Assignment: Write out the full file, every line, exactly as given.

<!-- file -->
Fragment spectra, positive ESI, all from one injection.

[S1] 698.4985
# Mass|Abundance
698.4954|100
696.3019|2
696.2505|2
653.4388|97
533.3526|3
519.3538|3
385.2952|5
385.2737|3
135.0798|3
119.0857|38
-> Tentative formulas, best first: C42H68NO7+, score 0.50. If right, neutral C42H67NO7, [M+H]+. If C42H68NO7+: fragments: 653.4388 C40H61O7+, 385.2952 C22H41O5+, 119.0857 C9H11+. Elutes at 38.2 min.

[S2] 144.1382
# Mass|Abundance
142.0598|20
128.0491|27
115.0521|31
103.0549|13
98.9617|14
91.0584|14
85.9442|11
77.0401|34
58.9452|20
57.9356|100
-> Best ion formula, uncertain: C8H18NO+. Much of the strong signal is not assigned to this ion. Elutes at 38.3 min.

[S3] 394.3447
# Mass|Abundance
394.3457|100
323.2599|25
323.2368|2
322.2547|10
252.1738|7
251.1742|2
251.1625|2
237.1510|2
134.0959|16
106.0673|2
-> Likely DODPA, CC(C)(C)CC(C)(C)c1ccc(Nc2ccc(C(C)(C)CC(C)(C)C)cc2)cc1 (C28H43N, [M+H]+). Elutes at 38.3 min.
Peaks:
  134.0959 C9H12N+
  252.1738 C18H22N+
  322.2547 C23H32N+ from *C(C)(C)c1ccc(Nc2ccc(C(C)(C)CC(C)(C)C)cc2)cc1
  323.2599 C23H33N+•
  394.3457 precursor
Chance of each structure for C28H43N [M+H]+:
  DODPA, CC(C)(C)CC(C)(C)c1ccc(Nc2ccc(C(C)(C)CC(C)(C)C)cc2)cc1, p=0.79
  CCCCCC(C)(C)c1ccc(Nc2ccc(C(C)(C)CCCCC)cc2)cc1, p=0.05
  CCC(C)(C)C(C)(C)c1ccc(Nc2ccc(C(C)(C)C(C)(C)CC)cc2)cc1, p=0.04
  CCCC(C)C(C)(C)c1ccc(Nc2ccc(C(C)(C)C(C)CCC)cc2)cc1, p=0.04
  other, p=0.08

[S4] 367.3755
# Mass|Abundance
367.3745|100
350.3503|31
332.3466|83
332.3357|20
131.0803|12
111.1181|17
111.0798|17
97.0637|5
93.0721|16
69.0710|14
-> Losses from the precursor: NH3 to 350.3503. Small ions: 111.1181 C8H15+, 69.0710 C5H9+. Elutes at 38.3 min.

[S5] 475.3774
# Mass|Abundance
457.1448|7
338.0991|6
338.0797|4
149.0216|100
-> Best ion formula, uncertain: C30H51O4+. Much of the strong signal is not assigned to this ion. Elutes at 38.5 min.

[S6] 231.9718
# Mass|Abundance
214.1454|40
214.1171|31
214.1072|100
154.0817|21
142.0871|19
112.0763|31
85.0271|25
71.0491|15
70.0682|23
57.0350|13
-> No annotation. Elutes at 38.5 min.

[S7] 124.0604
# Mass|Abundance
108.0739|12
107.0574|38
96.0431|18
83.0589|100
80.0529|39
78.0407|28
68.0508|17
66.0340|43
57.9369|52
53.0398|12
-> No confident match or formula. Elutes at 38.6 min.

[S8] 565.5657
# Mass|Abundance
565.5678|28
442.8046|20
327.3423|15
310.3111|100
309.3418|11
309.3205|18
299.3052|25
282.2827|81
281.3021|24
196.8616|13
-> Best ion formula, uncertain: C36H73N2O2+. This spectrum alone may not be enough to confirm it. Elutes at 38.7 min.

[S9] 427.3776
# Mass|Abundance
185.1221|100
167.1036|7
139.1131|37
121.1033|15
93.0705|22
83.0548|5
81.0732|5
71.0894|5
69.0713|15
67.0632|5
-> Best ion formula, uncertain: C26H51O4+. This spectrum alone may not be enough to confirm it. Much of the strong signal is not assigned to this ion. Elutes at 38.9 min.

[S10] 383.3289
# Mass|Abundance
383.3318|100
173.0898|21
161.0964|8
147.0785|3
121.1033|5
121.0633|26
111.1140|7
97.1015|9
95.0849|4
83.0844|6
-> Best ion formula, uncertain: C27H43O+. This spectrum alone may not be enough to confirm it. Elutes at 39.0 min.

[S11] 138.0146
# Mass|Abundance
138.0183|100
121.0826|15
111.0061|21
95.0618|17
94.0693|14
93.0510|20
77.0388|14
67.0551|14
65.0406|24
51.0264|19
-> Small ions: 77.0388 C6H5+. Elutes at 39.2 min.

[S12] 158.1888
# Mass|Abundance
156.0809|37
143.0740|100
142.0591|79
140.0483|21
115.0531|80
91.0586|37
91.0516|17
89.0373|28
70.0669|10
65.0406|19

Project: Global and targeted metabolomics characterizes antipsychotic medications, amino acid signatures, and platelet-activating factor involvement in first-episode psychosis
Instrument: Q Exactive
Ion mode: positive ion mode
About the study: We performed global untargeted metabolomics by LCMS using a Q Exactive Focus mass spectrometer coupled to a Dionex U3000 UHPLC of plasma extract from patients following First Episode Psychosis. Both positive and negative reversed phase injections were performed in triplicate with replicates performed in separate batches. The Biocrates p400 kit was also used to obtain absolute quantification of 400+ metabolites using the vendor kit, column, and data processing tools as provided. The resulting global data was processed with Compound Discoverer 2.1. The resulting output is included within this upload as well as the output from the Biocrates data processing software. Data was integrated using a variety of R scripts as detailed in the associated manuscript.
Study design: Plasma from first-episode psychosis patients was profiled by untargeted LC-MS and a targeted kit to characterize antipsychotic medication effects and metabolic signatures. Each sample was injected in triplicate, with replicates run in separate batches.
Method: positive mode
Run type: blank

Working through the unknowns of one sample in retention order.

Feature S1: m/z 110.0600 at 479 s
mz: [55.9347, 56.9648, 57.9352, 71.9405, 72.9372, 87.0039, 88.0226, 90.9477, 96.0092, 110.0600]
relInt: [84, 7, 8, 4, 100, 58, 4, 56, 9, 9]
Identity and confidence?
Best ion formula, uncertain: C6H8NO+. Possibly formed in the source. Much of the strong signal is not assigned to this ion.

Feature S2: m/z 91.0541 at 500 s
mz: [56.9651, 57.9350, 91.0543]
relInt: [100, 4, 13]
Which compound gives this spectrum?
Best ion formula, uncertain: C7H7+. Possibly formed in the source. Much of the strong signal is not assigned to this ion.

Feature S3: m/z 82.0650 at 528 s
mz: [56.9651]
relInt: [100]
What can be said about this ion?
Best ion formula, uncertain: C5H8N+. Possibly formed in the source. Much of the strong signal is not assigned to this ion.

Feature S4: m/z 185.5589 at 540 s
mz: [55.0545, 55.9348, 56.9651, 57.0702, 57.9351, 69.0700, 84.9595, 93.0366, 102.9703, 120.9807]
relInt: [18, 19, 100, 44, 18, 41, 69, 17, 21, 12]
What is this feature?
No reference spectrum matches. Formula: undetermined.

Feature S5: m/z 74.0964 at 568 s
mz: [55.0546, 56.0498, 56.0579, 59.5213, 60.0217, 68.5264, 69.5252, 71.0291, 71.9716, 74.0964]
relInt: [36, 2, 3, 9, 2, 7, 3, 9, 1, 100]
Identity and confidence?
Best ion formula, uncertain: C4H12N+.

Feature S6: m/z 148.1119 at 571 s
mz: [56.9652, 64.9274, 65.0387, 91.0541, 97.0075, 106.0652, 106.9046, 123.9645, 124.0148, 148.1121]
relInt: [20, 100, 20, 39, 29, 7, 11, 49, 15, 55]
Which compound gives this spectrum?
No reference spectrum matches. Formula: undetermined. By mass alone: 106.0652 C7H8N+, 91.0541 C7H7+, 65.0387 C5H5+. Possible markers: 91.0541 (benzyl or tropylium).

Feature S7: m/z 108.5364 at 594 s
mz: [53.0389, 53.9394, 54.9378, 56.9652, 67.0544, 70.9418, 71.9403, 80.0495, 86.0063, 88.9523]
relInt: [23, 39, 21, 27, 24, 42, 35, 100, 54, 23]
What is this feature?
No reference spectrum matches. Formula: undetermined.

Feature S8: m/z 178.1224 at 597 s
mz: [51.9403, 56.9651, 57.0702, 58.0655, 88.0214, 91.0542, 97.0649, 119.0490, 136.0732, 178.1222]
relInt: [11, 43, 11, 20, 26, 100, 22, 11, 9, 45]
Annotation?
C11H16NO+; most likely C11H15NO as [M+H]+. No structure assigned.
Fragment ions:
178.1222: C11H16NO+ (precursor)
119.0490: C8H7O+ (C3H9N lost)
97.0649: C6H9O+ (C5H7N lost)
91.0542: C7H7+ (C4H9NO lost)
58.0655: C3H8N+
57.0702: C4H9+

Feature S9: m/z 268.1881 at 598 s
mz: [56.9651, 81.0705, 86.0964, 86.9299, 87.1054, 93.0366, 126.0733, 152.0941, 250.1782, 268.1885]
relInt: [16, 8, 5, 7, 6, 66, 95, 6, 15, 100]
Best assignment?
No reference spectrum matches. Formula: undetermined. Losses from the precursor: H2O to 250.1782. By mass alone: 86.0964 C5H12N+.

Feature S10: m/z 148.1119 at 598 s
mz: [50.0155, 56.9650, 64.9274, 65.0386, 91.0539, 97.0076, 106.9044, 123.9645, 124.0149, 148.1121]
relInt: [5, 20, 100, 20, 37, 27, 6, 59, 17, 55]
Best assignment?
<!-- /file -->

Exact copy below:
Fragment spectra, positive ESI, all from one injection.

[S1] 698.4985
# Mass|Abundance
698.4954|100
696.3019|2
696.2505|2
653.4388|97
533.3526|3
519.3538|3
385.2952|5
385.2737|3
135.0798|3
119.0857|38
-> Tentative formulas, best first: C42H68NO7+, score 0.50. If right, neutral C42H67NO7, [M+H]+. If C42H68NO7+: fragments: 653.4388 C40H61O7+, 385.2952 C22H41O5+, 119.0857 C9H11+. Elutes at 38.2 min.

[S2] 144.1382
# Mass|Abundance
142.0598|20
128.0491|27
115.0521|31
103.0549|13
98.9617|14
91.0584|14
85.9442|11
77.0401|34
58.9452|20
57.9356|100
-> Best ion formula, uncertain: C8H18NO+. Much of the strong signal is not assigned to this ion. Elutes at 38.3 min.

[S3] 394.3447
# Mass|Abundance
394.3457|100
323.2599|25
323.2368|2
322.2547|10
252.1738|7
251.1742|2
251.1625|2
237.1510|2
134.0959|16
106.0673|2
-> Likely DODPA, CC(C)(C)CC(C)(C)c1ccc(Nc2ccc(C(C)(C)CC(C)(C)C)cc2)cc1 (C28H43N, [M+H]+). Elutes at 38.3 min.
Peaks:
  134.0959 C9H12N+
  252.1738 C18H22N+
  322.2547 C23H32N+ from *C(C)(C)c1ccc(Nc2ccc(C(C)(C)CC(C)(C)C)cc2)cc1
  323.2599 C23H33N+•
  394.3457 precursor
Chance of each structure for C28H43N [M+H]+:
  DODPA, CC(C)(C)CC(C)(C)c1ccc(Nc2ccc(C(C)(C)CC(C)(C)C)cc2)cc1, p=0.79
  CCCCCC(C)(C)c1ccc(Nc2ccc(C(C)(C)CCCCC)cc2)cc1, p=0.05
  CCC(C)(C)C(C)(C)c1ccc(Nc2ccc(C(C)(C)C(C)(C)CC)cc2)cc1, p=0.04
  CCCC(C)C(C)(C)c1ccc(Nc2ccc(C(C)(C)C(C)CCC)cc2)cc1, p=0.04
  other, p=0.08

[S4] 367.3755
# Mass|Abundance
367.3745|100
350.3503|31
332.3466|83
332.3357|20
131.0803|12
111.1181|17
111.0798|17
97.0637|5
93.0721|16
69.0710|14
-> Losses from the precursor: NH3 to 350.3503. Small ions: 111.1181 C8H15+, 69.0710 C5H9+. Elutes at 38.3 min.

[S5] 475.3774
# Mass|Abundance
457.1448|7
338.0991|6
338.0797|4
149.0216|100
-> Best ion formula, uncertain: C30H51O4+. Much of the strong signal is not assigned to this ion. Elutes at 38.5 min.

[S6] 231.9718
# Mass|Abundance
214.1454|40
214.1171|31
214.1072|100
154.0817|21
142.0871|19
112.0763|31
85.0271|25
71.0491|15
70.0682|23
57.0350|13
-> No annotation. Elutes at 38.5 min.

[S7] 124.0604
# Mass|Abundance
108.0739|12
107.0574|38
96.0431|18
83.0589|100
80.0529|39
78.0407|28
68.0508|17
66.0340|43
57.9369|52
53.0398|12
-> No confident match or formula. Elutes at 38.6 min.

[S8] 565.5657
# Mass|Abundance
565.5678|28
442.8046|20
327.3423|15
310.3111|100
309.3418|11
309.3205|18
299.3052|25
282.2827|81
281.3021|24
196.8616|13
-> Best ion formula, uncertain: C36H73N2O2+. This spectrum alone may not be enough to confirm it. Elutes at 38.7 min.

[S9] 427.3776
# Mass|Abundance
185.1221|100
167.1036|7
139.1131|37
121.1033|15
93.0705|22
83.0548|5
81.0732|5
71.0894|5
69.0713|15
67.0632|5
-> Best ion formula, uncertain: C26H51O4+. This spectrum alone may not be enough to confirm it. Much of the strong signal is not assigned to this ion. Elutes at 38.9 min.

[S10] 383.3289
# Mass|Abundance
383.3318|100
173.0898|21
161.0964|8
147.0785|3
121.1033|5
121.0633|26
111.1140|7
97.1015|9
95.0849|4
83.0844|6
-> Best ion formula, uncertain: C27H43O+. This spectrum alone may not be enough to confirm it. Elutes at 39.0 min.

[S11] 138.0146
# Mass|Abundance
138.0183|100
121.0826|15
111.0061|21
95.0618|17
94.0693|14
93.0510|20
77.0388|14
67.0551|14
65.0406|24
51.0264|19
-> Small ions: 77.0388 C6H5+. Elutes at 39.2 min.

[S12] 158.1888
# Mass|Abundance
156.0809|37
143.0740|100
142.0591|79
140.0483|21
115.0531|80
91.0586|37
91.0516|17
89.0373|28
70.0669|10
65.0406|19

Project: Global and targeted metabolomics characterizes antipsychotic medications, amino acid signatures, and platelet-activating factor involvement in first-episode psychosis
Instrument: Q Exactive
Ion mode: positive ion mode
About the study: We performed global untargeted metabolomics by LCMS using a Q Exactive Focus mass spectrometer coupled to a Dionex U3000 UHPLC of plasma extract from patients following First Episode Psychosis. Both positive and negative reversed phase injections were performed in triplicate with replicates performed in separate batches. The Biocrates p400 kit was also used to obtain absolute quantification of 400+ metabolites using the vendor kit, column, and data processing tools as provided. The resulting global data was processed with Compound Discoverer 2.1. The resulting output is included within this upload as well as the output from the Biocrates data processing software. Data was integrated using a variety of R scripts as detailed in the associated manuscript.
Study design: Plasma from first-episode psychosis patients was profiled by untargeted LC-MS and a targeted kit to characterize antipsychotic medication effects and metabolic signatures. Each sample was injected in triplicate, with replicates run in separate batches.
Method: positive mode
Run type: blank

Working through the unknowns of one sample in retention order.

Feature S1: m/z 110.0600 at 479 s
mz: [55.9347, 56.9648, 57.9352, 71.9405, 72.9372, 87.0039, 88.0226, 90.9477, 96.0092, 110.0600]
relInt: [84, 7, 8, 4, 100, 58, 4, 56, 9, 9]
Identity and confidence?
Best ion formula, uncertain: C6H8NO+. Possibly formed in the source. Much of the strong signal is not assigned to this ion.

Feature S2: m/z 91.0541 at 500 s
mz: [56.9651, 57.9350, 91.0543]
relInt: [100, 4, 13]
Which compound gives this spectrum?
Best ion formula, uncertain: C7H7+. Possibly formed in the source. Much of the strong signal is not assigned to this ion.

Feature S3: m/z 82.0650 at 528 s
mz: [56.9651]
relInt: [100]
What can be said about this ion?
Best ion formula, uncertain: C5H8N+. Possibly formed in the source. Much of the strong signal is not assigned to this ion.

Feature S4: m/z 185.5589 at 540 s
mz: [55.0545, 55.9348, 56.9651, 57.0702, 57.9351, 69.0700, 84.9595, 93.0366, 102.9703, 120.9807]
relInt: [18, 19, 100, 44, 18, 41, 69, 17, 21, 12]
What is this feature?
No reference spectrum matches. Formula: undetermined.

Feature S5: m/z 74.0964 at 568 s
mz: [55.0546, 56.0498, 56.0579, 59.5213, 60.0217, 68.5264, 69.5252, 71.0291, 71.9716, 74.0964]
relInt: [36, 2, 3, 9, 2, 7, 3, 9, 1, 100]
Identity and confidence?
Best ion formula, uncertain: C4H12N+.

Feature S6: m/z 148.1119 at 571 s
mz: [56.9652, 64.9274, 65.0387, 91.0541, 97.0075, 106.0652, 106.9046, 123.9645, 124.0148, 148.1121]
relInt: [20, 100, 20, 39, 29, 7, 11, 49, 15, 55]
Which compound gives this spectrum?
No reference spectrum matches. Formula: undetermined. By mass alone: 106.0652 C7H8N+, 91.0541 C7H7+, 65.0387 C5H5+. Possible markers: 91.0541 (benzyl or tropylium).

Feature S7: m/z 108.5364 at 594 s
mz: [53.0389, 53.9394, 54.9378, 56.9652, 67.0544, 70.9418, 71.9403, 80.0495, 86.0063, 88.9523]
relInt: [23, 39, 21, 27, 24, 42, 35, 100, 54, 23]
What is this feature?
No reference spectrum matches. Formula: undetermined.

Feature S8: m/z 178.1224 at 597 s
mz: [51.9403, 56.9651, 57.0702, 58.0655, 88.0214, 91.0542, 97.0649, 119.0490, 136.0732, 178.1222]
relInt: [11, 43, 11, 20, 26, 100, 22, 11, 9, 45]
Annotation?
C11H16NO+; most likely C11H15NO as [M+H]+. No structure assigned.
Fragment ions:
178.1222: C11H16NO+ (precursor)
119.0490: C8H7O+ (C3H9N lost)
97.0649: C6H9O+ (C5H7N lost)
91.0542: C7H7+ (C4H9NO lost)
58.0655: C3H8N+
57.0702: C4H9+

Feature S9: m/z 268.1881 at 598 s
mz: [56.9651, 81.0705, 86.0964, 86.9299, 87.1054, 93.0366, 126.0733, 152.0941, 250.1782, 268.1885]
relInt: [16, 8, 5, 7, 6, 66, 95, 6, 15, 100]
Best assignment?
No reference spectrum matches. Formula: undetermined. Losses from the precursor: H2O to 250.1782. By mass alone: 86.0964 C5H12N+.

Feature S10: m/z 148.1119 at 598 s
mz: [50.0155, 56.9650, 64.9274, 65.0386, 91.0539, 97.0076, 106.9044, 123.9645, 124.0149, 148.1121]
relInt: [5, 20, 100, 20, 37, 27, 6, 59, 17, 55]
Best assignment?